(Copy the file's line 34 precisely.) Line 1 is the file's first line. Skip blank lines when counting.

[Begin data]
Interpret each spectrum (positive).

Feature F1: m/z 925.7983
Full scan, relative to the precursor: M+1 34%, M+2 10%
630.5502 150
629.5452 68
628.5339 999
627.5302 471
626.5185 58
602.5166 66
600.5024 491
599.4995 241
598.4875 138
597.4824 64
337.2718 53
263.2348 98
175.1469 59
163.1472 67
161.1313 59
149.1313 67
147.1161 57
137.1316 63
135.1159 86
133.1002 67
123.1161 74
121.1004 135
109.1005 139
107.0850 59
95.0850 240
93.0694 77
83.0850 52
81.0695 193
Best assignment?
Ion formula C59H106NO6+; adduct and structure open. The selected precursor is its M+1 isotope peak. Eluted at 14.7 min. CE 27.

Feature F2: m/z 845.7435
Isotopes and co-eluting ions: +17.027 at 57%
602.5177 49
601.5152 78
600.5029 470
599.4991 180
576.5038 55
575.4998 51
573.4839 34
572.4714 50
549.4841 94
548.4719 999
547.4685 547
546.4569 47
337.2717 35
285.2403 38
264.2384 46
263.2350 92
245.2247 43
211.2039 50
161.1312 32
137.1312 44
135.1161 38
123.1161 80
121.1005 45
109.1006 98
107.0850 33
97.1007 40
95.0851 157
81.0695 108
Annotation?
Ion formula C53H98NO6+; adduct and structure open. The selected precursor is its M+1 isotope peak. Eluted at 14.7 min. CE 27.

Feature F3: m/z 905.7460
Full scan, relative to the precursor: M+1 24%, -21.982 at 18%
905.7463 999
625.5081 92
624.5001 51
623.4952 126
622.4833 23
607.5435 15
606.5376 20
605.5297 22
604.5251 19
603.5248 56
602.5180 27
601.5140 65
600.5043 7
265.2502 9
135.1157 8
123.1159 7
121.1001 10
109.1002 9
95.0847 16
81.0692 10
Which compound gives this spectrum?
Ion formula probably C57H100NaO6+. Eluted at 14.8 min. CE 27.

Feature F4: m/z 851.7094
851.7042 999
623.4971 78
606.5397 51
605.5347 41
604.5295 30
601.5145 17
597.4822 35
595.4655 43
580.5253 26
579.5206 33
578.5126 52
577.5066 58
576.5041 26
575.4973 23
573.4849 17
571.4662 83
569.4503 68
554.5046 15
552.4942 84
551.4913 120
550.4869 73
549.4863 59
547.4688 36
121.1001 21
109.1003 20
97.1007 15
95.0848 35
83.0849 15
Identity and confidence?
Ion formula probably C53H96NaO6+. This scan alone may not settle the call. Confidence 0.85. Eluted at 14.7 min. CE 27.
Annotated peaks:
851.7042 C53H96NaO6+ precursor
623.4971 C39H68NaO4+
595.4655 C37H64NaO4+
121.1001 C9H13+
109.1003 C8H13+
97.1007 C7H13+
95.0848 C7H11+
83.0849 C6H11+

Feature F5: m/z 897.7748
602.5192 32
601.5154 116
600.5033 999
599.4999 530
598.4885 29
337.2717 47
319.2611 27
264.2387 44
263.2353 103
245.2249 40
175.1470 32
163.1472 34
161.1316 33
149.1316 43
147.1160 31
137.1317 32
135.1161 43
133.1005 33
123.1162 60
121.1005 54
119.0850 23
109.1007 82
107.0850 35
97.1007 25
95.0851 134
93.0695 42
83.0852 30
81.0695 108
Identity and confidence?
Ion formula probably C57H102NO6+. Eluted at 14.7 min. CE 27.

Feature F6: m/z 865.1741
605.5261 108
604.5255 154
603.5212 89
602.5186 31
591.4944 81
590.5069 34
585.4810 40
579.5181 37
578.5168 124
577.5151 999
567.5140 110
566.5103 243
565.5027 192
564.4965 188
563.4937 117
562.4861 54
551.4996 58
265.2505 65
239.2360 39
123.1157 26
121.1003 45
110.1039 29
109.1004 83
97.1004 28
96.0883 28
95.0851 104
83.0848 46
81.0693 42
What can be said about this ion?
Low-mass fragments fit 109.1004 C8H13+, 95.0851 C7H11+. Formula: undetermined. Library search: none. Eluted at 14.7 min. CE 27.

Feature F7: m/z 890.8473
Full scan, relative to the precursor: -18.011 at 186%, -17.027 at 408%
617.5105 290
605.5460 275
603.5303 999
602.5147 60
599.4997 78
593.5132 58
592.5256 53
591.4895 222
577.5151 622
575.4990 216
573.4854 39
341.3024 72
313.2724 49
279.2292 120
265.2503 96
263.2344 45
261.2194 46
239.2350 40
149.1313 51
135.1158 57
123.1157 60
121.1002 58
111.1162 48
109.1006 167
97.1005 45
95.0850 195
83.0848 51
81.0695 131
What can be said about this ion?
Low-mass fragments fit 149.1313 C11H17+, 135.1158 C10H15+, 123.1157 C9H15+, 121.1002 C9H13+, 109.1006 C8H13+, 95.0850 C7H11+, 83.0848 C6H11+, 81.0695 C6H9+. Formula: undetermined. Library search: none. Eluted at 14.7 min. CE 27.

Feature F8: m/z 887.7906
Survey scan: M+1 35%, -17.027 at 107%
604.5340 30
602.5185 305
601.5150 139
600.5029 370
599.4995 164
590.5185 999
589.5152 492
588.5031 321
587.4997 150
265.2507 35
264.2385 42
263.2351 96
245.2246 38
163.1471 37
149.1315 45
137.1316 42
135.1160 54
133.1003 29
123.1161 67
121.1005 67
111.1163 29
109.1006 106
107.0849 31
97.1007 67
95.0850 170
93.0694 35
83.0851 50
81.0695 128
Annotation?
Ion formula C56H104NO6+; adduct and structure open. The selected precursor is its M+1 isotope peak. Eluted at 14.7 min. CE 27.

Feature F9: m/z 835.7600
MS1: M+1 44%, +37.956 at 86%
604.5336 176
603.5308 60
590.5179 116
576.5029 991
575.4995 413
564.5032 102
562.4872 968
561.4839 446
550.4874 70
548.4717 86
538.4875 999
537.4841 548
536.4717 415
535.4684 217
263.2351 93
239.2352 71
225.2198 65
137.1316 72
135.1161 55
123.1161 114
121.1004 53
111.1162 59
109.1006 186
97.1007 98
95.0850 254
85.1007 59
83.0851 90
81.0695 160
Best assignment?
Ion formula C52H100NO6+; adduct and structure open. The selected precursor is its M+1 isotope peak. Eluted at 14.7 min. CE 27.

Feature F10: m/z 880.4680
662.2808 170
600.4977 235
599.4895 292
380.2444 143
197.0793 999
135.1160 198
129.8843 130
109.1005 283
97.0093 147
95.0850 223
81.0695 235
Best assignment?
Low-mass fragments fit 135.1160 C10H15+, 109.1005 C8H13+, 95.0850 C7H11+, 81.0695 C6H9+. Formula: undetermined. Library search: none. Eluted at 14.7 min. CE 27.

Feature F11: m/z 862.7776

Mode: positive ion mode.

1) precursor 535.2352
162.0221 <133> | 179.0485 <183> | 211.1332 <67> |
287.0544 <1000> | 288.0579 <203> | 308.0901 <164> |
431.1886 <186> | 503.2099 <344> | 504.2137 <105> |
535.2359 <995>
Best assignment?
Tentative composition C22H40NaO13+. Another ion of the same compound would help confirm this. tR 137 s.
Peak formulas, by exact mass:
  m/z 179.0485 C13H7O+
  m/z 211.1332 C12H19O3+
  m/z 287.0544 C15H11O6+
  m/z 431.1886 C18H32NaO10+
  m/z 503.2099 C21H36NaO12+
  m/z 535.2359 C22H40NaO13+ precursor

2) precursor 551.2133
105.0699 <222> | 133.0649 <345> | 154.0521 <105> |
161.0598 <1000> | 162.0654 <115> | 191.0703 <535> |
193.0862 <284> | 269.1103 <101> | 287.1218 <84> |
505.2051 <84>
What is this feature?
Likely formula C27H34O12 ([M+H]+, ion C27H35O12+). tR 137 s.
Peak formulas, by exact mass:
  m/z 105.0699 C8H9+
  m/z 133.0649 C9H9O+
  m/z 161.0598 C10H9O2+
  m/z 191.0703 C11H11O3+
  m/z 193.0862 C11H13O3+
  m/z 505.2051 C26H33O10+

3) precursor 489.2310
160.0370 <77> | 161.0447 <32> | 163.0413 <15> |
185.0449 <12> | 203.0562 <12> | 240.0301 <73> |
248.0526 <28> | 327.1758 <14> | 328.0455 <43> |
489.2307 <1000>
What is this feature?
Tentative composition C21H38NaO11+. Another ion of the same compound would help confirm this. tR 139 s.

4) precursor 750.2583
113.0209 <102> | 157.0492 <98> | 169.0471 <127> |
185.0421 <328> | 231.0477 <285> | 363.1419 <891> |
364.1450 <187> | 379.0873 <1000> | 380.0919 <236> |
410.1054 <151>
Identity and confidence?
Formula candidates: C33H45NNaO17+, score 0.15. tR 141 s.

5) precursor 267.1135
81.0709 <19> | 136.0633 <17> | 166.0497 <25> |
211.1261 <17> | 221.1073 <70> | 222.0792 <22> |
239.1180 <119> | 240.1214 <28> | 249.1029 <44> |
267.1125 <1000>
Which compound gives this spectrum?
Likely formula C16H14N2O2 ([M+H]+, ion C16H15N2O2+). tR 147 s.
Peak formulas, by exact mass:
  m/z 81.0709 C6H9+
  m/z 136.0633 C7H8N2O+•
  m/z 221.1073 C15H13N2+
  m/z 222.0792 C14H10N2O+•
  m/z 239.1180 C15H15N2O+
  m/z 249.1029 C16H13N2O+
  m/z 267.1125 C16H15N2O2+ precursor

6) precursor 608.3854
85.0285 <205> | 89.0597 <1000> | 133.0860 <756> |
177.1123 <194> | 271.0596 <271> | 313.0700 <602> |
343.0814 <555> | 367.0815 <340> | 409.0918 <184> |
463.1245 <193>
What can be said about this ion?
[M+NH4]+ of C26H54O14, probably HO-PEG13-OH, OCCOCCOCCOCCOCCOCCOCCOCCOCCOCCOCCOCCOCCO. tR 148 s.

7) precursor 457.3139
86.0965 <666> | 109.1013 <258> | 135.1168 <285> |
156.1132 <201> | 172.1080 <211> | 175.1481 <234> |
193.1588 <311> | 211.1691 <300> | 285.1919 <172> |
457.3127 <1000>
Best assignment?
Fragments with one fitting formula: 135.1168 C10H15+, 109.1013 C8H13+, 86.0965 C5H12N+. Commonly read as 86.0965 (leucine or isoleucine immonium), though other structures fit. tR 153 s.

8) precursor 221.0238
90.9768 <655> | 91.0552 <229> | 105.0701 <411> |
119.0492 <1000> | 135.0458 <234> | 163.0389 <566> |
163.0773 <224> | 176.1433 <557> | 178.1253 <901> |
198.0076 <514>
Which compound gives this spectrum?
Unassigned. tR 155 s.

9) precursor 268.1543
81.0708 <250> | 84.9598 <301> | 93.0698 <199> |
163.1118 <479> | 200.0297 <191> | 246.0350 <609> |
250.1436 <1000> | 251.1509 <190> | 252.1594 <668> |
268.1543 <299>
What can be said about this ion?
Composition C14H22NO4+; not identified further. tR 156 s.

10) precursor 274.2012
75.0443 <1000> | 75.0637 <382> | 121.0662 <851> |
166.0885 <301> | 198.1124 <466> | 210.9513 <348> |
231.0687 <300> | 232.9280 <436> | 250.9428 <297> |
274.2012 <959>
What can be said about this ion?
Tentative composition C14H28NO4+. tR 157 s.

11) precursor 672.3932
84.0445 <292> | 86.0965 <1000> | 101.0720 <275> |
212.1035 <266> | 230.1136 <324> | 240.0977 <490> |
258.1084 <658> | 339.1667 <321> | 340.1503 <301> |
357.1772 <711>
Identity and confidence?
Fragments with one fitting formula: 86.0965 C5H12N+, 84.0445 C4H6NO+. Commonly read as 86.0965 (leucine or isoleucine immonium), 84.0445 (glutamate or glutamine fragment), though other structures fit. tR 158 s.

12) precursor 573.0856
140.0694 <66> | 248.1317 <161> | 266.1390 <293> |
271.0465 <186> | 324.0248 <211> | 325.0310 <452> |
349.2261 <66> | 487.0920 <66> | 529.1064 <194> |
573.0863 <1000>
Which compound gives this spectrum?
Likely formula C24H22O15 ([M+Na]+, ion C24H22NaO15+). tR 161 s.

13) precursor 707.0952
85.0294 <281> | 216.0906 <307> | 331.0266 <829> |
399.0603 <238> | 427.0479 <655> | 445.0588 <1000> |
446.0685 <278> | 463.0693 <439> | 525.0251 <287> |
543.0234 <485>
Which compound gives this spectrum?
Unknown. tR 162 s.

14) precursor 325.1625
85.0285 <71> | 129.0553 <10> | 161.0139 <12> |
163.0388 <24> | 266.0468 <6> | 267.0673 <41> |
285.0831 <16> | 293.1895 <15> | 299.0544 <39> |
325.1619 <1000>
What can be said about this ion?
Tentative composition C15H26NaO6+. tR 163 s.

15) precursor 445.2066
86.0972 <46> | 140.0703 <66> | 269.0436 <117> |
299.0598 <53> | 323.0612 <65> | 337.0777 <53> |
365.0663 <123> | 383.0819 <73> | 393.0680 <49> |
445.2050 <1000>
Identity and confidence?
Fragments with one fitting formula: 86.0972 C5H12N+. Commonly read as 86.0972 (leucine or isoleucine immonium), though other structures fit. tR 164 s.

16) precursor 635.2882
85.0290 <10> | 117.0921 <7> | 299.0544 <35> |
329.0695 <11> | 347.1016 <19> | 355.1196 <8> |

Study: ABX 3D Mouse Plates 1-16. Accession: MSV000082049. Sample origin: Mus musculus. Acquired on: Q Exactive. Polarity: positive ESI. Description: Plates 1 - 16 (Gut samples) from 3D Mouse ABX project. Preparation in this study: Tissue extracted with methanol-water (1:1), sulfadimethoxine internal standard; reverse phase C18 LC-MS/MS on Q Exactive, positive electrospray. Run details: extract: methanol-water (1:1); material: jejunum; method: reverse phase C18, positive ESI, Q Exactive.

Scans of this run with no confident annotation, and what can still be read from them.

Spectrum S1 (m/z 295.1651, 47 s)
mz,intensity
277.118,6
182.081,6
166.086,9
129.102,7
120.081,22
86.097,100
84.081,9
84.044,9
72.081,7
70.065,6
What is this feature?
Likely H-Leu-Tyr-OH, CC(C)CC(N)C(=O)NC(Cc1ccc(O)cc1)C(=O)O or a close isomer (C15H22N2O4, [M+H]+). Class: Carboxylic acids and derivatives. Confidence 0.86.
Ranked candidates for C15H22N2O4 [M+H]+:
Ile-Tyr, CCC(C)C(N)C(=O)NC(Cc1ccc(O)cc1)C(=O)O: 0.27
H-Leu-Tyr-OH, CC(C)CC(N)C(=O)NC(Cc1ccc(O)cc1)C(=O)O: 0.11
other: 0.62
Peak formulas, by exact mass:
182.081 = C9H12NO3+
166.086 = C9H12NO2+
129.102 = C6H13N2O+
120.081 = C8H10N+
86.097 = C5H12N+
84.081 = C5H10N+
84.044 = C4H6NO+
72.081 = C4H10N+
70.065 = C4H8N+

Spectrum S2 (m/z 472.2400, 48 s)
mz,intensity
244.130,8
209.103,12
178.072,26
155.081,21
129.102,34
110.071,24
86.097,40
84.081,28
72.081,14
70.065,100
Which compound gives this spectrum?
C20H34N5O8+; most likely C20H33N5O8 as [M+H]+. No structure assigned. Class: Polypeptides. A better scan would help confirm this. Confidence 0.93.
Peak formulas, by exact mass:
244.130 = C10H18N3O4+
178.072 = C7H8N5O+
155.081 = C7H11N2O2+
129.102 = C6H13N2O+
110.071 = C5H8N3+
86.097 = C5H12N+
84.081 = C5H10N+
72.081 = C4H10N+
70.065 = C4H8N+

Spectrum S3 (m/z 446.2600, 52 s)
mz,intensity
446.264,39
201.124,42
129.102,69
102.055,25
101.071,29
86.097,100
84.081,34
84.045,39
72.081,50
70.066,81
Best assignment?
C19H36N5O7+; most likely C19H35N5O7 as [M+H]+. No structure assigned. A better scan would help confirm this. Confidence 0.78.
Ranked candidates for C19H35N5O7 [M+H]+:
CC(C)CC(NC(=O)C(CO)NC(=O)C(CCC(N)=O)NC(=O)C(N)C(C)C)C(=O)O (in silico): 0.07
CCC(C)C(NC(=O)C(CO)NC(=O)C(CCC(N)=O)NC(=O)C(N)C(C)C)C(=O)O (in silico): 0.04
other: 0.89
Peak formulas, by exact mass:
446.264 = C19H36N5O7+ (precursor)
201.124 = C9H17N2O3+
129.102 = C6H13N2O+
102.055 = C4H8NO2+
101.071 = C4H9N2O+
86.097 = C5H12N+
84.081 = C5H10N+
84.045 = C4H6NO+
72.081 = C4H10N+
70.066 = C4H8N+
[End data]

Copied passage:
Feature F2: m/z 845.7435